New Sainsbury’s life insurance customers who sign up before January 29 will get 5,000 Nectar points worth £25. A new Tesco customer taking out cover before January 8 will earn 2,000 Clubcard points, equal to £20.
CBK principal Peter Chadborn says: “As a consumer, I am automatically suspicious of anything that needs an incentive to sell it but it could be a shrewd move by Tesco and Sainsbury’s.”
Lifesearch policy adviser Matt Morris says: “There could be a negative impact on the idea of life insurance if they buy what is not ideally suited for them. If they are swayed by gimmicks, then they could be buying inappropriately and then they will get a poor view of the industry.”
Neither Tesco nor Sainsbury’s offers advice on protection policies.
Morris says: “It can be considered a gimmick. hey offer something like £20 off your shopping to sign up for life insurance. The problem is they do not offer advice to their customers.”
He believes that advice is crucial and can save money for the client in the long run.
Morris says: “Customers who buy into this, going through an unadvised channel, could be losing out on a very important insurance policy, for example, income protection. It is also sometimes smart to take out two life policies and put them into trust.
“A lot of people buy life insurance that they do not need because they do not seek advice. For example, someone might need just to protect against loss of income as serious illness is more likely than death.”
Bright Grey communication manager Nicki Lundy says: “You should always get financial advice for life insurance, especially since life insurance may not be the best kind for you as an individual.
“If you are not married and do not have children, then you do not have much responsibility besides yourself. You may need another kind of insurance.”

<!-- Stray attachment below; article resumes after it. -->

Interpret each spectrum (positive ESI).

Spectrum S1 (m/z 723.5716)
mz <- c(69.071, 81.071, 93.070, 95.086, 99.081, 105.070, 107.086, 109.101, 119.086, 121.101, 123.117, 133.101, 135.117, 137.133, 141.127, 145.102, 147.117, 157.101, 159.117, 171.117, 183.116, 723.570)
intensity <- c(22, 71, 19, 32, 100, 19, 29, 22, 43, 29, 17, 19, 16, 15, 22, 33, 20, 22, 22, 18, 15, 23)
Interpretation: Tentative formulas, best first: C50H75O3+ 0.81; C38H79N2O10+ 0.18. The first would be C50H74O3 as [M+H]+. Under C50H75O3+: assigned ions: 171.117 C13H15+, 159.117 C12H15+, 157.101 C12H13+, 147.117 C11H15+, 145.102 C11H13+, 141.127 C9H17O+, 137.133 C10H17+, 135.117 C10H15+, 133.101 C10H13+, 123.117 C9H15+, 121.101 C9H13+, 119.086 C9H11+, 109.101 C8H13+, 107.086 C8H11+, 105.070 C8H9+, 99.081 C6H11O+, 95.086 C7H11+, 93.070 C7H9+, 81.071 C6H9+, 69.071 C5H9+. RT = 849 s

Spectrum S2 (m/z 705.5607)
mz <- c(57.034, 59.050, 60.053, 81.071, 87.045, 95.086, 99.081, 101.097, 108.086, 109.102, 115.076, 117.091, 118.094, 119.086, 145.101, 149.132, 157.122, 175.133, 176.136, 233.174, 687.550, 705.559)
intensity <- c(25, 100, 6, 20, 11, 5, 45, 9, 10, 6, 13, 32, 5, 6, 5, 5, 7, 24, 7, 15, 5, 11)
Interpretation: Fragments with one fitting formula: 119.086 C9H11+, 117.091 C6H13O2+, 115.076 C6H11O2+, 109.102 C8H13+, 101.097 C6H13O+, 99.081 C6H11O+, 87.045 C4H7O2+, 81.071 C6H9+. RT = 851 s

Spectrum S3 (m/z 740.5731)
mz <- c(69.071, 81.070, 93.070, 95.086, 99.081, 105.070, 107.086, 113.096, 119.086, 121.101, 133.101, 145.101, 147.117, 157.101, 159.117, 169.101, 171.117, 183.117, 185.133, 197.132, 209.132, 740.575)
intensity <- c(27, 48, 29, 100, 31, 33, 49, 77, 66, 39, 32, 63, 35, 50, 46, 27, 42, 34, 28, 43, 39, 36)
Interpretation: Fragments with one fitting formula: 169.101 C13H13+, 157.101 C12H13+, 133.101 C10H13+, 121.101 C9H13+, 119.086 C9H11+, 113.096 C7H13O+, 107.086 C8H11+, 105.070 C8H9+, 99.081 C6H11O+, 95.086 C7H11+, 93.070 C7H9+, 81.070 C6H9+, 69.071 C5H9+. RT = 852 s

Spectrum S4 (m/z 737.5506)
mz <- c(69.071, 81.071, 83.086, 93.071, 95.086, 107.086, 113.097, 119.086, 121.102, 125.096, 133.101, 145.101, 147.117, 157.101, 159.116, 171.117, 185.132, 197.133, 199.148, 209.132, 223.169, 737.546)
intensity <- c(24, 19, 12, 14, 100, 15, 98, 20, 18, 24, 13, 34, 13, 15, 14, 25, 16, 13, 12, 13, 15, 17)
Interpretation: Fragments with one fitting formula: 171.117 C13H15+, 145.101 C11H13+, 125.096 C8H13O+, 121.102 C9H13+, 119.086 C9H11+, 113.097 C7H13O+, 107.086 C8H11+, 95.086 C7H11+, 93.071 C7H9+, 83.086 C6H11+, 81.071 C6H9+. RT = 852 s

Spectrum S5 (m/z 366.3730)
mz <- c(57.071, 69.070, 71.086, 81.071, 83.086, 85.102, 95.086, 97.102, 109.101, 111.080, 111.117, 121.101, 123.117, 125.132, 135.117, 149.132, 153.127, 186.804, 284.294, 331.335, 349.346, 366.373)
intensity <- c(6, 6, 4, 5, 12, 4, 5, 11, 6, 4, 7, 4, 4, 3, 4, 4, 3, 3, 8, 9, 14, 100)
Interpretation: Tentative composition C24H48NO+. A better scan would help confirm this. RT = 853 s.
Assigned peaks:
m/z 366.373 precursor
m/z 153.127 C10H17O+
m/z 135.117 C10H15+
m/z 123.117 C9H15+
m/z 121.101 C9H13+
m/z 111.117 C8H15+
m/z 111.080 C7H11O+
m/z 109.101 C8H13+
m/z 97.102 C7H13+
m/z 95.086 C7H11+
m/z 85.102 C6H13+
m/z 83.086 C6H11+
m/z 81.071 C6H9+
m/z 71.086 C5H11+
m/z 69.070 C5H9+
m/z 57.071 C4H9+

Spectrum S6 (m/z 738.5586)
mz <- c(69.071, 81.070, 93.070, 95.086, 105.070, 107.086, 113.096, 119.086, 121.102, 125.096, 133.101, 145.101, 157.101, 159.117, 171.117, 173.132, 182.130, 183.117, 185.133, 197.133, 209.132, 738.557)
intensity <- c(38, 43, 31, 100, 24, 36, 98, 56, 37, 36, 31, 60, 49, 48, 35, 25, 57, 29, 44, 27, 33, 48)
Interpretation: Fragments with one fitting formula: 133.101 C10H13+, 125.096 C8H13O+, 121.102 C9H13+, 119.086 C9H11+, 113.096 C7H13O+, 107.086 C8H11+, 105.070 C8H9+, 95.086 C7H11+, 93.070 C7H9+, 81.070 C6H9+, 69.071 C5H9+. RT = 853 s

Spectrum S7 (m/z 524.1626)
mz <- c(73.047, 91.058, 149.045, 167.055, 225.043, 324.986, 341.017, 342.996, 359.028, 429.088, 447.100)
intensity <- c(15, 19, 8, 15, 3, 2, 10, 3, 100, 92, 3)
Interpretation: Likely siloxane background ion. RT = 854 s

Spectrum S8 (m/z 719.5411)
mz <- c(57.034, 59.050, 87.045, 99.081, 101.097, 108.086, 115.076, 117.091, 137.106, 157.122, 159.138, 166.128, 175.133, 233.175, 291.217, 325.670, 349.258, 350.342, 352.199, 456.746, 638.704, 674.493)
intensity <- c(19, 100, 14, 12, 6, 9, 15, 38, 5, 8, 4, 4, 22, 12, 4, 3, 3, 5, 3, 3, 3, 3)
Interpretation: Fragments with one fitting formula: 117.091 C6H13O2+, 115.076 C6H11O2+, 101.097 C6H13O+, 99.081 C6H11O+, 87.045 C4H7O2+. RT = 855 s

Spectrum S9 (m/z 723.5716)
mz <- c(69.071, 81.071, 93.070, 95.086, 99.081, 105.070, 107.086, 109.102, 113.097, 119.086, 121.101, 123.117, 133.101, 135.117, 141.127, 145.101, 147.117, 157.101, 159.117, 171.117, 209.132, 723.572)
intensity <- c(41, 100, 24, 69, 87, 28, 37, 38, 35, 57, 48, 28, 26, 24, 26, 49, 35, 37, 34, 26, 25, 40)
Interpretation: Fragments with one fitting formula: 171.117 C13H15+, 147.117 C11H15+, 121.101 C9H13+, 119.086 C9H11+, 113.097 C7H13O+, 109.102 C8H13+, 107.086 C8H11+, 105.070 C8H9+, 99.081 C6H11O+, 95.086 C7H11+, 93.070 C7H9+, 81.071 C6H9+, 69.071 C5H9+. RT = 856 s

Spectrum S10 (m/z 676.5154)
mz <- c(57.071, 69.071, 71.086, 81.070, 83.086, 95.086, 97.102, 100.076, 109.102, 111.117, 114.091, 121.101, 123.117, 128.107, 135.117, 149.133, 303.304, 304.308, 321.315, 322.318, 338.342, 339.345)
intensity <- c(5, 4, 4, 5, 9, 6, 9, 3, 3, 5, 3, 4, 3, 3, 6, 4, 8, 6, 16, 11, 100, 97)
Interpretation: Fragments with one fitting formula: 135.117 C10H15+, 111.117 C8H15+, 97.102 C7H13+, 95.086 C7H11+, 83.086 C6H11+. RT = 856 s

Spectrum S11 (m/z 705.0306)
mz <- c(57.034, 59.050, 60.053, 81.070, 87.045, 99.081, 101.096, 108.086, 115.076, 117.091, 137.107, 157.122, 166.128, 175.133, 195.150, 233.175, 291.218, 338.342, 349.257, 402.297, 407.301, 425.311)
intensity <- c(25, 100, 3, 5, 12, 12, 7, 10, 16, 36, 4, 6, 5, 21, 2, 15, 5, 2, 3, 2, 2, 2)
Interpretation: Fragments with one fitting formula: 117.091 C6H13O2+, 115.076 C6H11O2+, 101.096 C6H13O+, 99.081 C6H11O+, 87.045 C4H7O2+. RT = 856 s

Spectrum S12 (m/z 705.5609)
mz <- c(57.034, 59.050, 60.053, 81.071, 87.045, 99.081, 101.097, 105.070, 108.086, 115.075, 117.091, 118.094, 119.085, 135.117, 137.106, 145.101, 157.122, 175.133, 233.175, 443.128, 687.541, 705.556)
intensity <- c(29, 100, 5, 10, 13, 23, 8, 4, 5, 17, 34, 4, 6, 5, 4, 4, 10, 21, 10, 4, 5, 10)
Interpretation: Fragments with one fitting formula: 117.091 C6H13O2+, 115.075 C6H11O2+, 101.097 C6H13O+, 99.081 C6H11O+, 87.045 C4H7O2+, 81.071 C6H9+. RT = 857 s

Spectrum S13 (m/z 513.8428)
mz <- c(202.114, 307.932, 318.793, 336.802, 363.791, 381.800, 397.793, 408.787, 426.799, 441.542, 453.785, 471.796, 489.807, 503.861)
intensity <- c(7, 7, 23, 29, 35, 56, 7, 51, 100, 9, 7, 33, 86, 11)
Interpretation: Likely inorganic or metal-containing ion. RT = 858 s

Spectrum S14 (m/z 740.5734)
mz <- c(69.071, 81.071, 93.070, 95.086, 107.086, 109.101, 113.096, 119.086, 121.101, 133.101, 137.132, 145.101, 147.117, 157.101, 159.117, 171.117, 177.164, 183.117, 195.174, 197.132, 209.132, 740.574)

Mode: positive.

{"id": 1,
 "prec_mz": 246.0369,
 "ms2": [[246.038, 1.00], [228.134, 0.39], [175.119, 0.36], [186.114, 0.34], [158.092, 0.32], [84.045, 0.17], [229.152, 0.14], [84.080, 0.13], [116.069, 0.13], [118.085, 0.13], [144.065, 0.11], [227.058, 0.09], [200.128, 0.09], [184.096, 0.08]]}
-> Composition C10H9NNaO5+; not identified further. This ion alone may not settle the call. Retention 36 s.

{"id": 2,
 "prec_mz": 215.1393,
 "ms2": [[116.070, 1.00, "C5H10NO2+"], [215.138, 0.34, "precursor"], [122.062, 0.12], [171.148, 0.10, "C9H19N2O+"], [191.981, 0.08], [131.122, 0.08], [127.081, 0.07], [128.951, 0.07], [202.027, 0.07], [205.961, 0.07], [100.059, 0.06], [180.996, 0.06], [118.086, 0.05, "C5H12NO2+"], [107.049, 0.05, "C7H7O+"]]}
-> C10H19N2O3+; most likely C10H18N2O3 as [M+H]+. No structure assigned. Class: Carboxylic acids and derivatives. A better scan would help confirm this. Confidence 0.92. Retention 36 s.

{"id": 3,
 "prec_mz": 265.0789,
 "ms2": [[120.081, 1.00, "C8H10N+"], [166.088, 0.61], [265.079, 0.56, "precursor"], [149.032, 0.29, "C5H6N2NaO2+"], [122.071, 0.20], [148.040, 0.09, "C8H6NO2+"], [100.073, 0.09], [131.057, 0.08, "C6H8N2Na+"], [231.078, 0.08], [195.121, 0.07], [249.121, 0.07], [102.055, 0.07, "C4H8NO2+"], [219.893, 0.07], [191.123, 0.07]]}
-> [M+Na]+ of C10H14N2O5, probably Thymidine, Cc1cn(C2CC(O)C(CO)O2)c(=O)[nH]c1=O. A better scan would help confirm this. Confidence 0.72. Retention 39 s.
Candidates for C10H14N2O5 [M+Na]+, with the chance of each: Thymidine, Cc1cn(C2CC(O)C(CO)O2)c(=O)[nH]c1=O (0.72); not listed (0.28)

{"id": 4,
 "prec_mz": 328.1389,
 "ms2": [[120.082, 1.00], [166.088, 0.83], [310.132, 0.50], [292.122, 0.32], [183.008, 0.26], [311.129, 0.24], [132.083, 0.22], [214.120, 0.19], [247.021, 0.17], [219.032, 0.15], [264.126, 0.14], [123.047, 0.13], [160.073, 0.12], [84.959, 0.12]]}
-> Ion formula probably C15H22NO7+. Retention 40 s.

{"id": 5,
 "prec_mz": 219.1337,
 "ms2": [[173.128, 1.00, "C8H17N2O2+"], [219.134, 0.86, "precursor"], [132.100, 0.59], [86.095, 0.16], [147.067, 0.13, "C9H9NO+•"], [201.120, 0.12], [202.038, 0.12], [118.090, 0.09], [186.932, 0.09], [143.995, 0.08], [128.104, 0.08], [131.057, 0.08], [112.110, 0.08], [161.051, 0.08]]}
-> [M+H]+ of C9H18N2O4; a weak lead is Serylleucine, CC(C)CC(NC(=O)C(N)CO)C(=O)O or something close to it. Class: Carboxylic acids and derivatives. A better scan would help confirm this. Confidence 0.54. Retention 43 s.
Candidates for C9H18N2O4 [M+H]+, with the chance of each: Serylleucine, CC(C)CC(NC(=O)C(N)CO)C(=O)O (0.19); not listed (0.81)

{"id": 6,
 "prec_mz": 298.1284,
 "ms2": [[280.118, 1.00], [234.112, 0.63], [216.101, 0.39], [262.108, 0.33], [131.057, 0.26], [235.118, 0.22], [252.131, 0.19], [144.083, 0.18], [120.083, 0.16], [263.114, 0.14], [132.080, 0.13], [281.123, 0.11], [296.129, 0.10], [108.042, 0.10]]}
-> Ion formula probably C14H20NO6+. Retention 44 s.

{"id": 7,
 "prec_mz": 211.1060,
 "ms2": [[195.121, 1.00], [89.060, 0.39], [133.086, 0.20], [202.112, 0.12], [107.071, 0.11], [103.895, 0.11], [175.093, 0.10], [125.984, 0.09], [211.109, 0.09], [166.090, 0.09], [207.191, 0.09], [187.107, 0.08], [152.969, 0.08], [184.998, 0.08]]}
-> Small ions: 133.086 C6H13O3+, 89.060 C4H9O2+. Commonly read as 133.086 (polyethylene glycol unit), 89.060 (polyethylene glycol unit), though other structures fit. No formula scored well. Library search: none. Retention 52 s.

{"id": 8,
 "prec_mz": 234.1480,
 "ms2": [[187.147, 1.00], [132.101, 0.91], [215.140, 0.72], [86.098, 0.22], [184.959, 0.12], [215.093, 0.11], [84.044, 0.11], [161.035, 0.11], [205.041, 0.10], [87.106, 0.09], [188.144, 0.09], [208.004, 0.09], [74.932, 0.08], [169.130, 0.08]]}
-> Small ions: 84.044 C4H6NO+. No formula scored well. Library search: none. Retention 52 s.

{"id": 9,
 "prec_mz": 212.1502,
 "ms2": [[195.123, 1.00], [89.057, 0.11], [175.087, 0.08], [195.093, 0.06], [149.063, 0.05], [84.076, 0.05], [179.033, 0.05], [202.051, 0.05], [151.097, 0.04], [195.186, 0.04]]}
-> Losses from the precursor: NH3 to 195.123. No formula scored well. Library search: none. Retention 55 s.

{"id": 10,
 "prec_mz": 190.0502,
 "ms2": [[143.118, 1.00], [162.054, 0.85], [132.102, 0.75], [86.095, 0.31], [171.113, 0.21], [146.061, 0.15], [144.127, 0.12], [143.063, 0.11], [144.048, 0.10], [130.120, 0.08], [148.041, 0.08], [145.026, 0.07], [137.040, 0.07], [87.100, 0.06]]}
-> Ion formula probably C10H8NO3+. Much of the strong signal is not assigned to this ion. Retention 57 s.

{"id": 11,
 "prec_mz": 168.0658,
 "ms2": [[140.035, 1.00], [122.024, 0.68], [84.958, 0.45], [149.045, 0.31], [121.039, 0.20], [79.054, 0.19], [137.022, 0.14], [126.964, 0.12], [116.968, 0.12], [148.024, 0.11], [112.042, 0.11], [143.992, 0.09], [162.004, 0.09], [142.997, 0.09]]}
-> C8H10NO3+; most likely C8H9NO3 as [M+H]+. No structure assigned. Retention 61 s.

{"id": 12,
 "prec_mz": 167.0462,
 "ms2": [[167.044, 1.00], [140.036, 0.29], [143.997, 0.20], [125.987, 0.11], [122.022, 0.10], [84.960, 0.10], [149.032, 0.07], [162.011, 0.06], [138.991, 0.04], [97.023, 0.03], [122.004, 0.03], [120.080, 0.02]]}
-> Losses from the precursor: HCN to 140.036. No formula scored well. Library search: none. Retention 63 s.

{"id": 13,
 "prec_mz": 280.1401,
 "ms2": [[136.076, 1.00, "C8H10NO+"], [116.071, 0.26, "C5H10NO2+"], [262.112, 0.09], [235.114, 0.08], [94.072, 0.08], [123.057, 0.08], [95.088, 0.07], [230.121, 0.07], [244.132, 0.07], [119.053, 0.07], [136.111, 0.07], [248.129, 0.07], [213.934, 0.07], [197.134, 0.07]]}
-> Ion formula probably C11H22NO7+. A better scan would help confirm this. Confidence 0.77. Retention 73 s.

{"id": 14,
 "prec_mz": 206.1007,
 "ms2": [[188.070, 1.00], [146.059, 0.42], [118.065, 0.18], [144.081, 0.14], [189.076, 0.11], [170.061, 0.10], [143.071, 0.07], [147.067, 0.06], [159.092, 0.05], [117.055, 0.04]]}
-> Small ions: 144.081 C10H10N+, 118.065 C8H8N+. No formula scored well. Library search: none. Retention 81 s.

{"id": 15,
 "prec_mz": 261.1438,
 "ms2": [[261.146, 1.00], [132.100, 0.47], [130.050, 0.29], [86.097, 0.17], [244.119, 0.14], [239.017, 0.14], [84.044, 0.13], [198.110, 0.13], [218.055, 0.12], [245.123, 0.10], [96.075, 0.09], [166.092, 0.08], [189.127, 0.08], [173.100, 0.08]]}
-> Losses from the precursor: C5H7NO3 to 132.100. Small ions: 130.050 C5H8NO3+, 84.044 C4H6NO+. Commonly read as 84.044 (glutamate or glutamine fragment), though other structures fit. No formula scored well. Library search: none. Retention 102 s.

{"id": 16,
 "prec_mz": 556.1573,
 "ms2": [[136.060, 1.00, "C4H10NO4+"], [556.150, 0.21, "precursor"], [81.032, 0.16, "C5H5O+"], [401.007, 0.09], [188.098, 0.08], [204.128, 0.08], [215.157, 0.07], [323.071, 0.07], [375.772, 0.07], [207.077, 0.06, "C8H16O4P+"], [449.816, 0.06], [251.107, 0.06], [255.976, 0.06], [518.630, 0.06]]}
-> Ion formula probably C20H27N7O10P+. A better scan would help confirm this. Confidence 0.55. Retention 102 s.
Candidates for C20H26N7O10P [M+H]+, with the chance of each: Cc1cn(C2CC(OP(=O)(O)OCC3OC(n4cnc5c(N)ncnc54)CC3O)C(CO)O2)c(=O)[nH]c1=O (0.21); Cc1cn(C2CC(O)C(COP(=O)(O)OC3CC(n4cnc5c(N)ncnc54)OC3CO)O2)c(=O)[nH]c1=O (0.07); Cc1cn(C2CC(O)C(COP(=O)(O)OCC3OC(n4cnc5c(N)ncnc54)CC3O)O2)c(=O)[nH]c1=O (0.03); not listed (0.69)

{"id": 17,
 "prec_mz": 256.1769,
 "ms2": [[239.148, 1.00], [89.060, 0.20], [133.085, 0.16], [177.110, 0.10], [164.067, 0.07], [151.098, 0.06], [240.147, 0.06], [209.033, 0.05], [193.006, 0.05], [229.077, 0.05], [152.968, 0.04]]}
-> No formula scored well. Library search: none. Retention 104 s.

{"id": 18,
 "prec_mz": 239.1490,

Morris believes many people do not realise the importance of getting advice on life insurance, and warns anyone to seek advice before buying any sort of financial product.
Morris says: “People’s awareness is raised when they seek advice and when they learn about what they need. Protection needs to be promoted but in the right way.
“If people cannot seek advice, then they have no one to complain to. If people have no one to go to for advice, then they will start having a negative image.”
Opinion is divided on whether the life cover deals will pay off for the supermarkets.
Morris says: “Something like this will always attract some customers and I am sure that they know their marketing.”
Lundy says: “This offer could take business from other providers. People should know it is always worth taking advice.”
The other issue for many advisers is that the super-markets are concentrating consumer attention on the price of the insurance.
Chadborn says: “This further commoditises life insurance and detracts from the plan as a whole. It could have a detrimental effect on the consumer. They might think there is nothing left to consider.”
Lundy says: “They are trying to sell life insurance as a commodity and the chances are that this will not increase the number of people who are taking out life insurance. If you are not thinking about it already, it probably will not make them start thinking about it through this.”
Price should be a secondary factor when considering taking out life insurance, according to Morris and Lundy. The important aspects are to concentrate on quality and what is right for an individual.
Morris says: “Anyone who bases their policy on price is always trading on dangerous ground. Someone could end up with a totally inappropriate policy and cannot seek advice about it. It is unfortunate if they buy into it because they get a bit of extra cash.”
Lundy says: “It is only worth buying the cheapest teabag if it is drinkable. It is the same for life insurance.”